The Lost Art of Paying Attention
It is not actually accurate to say that paying attention is an ‘art’, albeit a lost one. It is a skill that can be learned, improved and, of course, forgotten and neglected by disuse. I would go so far as to say our culture has a crisis of not paying attention. If you have ever been talking to a friend on the phone, only to suddenly find your friend in a conversation with someone other than you, say the dry cleaner, the post office clerk or his or her child, then you know what I mean. Rather than paying full attention to the conversation at hand, they are doing what is politely called “multitasking” by giving you only a portion of their attention, their family member gets part attention and their errands and various others who come and go during your conversation receive an additional part. (Multitasking is not all that it cracks up to be. Usually it is an excuse to be rude.)
A recent article by Prof. Stuart Green in the WSJ entitled, “I’m Banning Laptops From My Classroom” (1) is another case in point. So frustrated is he by the students in his class surfing the net, texting, internet shopping or playing video games during class time that he plans to pull the plug. No more laptops. By the tone of the comments to his article, he is not alone in his views. Of course, it is not that easy these days since there are always smart phones to pick up the slack.
Have we raised a generation of young people with such short attention spans that they can’t spend one hour focusing on their college professor and the class interactions? The simple answer is yes, we have. Not only are many young people of the “electronic generation” (my term) unable to pay attention in class, they have trouble paying attention at all anywhere. Their other characteristics include becoming bored quickly, being easily distracted and in fact, seeking distractions and requiring constant stimulation.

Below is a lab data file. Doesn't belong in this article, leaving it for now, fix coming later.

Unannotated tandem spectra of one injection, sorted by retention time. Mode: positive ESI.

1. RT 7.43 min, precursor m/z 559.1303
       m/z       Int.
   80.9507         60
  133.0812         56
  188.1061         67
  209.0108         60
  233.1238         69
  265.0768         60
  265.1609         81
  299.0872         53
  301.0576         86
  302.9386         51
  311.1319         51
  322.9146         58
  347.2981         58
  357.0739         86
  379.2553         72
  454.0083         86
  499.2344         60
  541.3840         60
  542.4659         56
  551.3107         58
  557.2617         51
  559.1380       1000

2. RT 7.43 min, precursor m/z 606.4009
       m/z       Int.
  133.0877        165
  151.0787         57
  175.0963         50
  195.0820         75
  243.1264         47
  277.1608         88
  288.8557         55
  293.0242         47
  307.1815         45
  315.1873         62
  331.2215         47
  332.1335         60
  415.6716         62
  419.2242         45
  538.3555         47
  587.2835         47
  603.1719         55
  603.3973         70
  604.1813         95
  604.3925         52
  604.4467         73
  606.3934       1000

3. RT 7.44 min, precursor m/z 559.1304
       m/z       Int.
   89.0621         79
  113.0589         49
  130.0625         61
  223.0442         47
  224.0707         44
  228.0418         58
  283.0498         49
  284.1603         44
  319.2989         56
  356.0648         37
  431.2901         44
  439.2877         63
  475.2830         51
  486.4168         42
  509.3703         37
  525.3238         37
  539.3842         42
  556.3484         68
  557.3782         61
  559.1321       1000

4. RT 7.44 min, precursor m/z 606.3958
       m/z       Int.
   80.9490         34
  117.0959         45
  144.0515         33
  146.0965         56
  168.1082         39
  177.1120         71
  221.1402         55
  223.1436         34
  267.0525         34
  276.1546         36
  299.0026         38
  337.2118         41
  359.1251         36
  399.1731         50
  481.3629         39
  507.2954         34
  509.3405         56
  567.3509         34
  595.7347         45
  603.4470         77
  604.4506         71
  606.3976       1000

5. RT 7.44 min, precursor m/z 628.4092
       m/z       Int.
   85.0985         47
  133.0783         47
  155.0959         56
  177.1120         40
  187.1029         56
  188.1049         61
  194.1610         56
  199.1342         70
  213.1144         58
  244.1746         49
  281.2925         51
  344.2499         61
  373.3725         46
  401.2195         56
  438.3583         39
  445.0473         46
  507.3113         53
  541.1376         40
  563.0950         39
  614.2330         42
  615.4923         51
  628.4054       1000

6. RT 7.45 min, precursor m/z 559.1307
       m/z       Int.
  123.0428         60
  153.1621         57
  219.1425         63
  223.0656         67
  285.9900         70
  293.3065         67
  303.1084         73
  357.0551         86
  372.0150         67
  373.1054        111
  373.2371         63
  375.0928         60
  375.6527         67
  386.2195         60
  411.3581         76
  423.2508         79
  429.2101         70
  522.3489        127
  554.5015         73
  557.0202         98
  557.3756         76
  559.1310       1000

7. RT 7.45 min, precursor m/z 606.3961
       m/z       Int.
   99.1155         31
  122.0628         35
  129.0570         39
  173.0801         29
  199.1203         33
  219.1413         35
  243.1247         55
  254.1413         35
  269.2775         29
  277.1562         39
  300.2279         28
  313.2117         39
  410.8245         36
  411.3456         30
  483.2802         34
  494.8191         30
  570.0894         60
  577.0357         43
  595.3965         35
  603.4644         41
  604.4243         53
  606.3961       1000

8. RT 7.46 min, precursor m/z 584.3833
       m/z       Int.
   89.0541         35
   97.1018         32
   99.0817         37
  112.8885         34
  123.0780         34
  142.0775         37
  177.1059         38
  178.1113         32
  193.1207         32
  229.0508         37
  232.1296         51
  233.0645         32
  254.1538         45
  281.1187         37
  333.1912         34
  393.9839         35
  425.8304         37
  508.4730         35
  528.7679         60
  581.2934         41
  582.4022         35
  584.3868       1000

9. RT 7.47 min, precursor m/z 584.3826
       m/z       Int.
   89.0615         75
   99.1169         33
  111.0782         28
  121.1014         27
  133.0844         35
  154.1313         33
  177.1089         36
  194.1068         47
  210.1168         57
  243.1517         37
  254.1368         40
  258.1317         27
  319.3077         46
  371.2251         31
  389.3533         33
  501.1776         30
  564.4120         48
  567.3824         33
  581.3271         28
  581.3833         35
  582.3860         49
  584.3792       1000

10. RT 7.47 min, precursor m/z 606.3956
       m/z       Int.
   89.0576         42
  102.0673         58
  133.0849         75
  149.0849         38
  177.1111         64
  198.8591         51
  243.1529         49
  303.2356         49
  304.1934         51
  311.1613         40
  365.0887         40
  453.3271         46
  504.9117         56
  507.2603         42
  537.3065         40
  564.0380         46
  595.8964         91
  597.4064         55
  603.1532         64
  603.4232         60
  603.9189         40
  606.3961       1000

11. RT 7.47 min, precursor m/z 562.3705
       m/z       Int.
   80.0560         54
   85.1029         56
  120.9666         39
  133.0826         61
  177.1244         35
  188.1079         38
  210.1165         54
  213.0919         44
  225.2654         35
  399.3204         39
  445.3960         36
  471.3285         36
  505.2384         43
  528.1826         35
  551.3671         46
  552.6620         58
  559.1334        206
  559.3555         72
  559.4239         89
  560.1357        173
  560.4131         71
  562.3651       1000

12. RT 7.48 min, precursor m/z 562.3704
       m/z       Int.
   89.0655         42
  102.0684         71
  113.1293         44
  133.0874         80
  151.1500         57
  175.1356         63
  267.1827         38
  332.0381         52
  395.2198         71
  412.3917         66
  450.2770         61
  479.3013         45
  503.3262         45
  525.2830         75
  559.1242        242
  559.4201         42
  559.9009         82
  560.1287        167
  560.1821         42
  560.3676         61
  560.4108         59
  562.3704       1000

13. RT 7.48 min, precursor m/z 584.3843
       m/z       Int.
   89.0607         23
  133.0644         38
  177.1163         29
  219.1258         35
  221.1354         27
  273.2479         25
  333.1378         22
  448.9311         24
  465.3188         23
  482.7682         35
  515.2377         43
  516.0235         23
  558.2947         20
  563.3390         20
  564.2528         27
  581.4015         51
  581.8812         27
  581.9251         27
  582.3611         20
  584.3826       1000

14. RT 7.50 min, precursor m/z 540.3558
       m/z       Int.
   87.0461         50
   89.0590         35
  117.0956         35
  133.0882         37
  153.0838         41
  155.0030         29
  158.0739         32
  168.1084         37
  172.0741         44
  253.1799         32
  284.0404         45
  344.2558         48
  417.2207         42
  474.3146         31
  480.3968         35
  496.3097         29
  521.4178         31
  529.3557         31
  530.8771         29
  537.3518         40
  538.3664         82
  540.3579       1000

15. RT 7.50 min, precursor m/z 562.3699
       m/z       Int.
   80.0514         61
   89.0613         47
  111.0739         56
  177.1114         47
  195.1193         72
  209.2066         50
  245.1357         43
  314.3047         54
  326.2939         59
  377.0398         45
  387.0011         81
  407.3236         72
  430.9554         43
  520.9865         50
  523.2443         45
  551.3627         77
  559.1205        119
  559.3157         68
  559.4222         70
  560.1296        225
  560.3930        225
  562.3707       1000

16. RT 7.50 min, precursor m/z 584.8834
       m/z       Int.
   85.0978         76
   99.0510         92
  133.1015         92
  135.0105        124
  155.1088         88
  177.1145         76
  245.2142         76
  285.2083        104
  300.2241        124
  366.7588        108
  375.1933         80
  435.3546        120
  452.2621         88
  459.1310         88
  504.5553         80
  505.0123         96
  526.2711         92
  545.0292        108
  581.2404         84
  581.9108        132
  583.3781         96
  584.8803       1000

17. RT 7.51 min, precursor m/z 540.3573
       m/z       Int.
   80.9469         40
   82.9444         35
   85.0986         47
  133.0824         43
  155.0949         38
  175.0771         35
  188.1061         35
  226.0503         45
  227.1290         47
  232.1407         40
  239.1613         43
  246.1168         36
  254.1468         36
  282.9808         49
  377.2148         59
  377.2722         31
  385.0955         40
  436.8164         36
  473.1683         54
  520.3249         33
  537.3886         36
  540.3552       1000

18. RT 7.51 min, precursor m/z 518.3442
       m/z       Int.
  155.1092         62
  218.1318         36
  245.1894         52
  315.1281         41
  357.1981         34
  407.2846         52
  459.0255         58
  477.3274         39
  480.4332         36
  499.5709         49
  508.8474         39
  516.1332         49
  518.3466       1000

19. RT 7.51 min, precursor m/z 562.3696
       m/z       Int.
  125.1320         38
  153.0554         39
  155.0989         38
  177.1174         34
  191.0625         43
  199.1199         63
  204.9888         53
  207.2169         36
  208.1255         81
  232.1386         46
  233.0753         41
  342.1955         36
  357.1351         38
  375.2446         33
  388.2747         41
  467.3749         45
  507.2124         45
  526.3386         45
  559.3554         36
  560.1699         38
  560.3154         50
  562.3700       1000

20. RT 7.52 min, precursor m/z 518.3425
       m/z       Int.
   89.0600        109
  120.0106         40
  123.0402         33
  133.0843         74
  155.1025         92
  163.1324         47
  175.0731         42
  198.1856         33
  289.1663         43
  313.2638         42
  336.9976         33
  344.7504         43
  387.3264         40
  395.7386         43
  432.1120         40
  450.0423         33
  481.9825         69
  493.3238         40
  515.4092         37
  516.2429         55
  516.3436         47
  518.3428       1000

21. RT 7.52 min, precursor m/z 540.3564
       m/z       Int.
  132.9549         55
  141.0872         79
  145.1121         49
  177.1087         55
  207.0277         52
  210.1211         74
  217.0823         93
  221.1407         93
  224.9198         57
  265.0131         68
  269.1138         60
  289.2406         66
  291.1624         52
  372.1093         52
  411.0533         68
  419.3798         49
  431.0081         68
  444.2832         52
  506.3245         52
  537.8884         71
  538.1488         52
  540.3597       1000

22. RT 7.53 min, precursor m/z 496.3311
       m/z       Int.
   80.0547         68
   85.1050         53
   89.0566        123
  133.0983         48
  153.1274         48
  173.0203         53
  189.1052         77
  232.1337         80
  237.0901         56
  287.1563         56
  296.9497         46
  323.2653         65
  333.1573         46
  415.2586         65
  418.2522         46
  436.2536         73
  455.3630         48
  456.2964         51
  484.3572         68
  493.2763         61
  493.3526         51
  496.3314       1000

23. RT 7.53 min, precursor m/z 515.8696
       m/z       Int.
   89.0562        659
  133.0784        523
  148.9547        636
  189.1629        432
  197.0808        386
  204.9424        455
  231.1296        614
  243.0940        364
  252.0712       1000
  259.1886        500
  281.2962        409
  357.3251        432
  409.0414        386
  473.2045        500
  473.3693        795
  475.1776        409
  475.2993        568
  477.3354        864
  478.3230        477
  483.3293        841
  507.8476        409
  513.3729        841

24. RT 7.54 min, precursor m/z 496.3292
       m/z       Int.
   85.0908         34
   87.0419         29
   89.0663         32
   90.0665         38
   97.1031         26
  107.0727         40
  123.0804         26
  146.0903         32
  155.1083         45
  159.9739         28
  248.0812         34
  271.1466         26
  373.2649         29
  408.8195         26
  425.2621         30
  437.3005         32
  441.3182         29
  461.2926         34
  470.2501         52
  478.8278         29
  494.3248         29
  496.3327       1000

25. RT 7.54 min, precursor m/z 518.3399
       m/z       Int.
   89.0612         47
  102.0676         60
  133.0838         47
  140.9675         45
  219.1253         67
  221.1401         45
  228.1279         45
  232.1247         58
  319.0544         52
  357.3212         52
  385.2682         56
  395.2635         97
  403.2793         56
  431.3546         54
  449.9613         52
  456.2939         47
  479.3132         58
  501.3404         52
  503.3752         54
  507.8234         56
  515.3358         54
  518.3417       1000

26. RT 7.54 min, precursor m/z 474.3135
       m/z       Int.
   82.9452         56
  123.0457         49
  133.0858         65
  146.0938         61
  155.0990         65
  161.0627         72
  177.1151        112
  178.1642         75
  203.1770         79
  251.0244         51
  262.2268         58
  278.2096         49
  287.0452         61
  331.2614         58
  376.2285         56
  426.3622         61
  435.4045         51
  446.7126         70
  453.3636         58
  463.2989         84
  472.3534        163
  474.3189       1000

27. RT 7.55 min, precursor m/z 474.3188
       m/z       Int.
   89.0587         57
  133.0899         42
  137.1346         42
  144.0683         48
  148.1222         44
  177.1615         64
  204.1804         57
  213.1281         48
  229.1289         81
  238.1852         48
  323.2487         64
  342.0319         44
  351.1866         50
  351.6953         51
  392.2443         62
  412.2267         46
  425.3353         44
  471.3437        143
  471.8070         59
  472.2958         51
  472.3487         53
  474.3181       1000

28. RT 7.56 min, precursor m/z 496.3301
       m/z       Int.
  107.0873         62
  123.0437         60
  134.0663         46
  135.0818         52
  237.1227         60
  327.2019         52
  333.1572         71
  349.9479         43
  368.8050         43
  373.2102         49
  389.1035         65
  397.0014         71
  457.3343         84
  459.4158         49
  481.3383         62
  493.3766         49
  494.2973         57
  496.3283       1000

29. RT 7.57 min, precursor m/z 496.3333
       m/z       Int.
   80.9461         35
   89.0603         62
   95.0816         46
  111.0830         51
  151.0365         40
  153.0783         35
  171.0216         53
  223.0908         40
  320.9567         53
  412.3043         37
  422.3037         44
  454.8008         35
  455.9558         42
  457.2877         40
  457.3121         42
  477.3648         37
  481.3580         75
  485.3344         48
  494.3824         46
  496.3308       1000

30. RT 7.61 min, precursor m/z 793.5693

Hence my lament that we as a culture have lost the fine art and skill of simply paying full and undivided attention to anyone and anything. We have a collective case of Attention Deficit Syndrome. No one really pays attention anymore.
I suggest a crash course in re-learning or, in the case of the younger folks, learning for the first time how to pay attention, how to give someone full and exclusive attention. When talking on the phone, do not do anything else. (Radical, I know.) Do not play video games during meetings, do not talk on the phone while running errands, listen actively and intently to whomever is talking to you. In fact, for your friend or family member’s next birthday give them a certificate granting them one full hour of your unreserved, focused, and undivided attention. Do that and, as Mark Twain said, “It will gratify some people and astonish the rest.”
Linda Johnston, MD
(1) Prof. Stuart Green – I’m Banning Laptops From My Classroom. The Wall Street Journal, July 10, 2016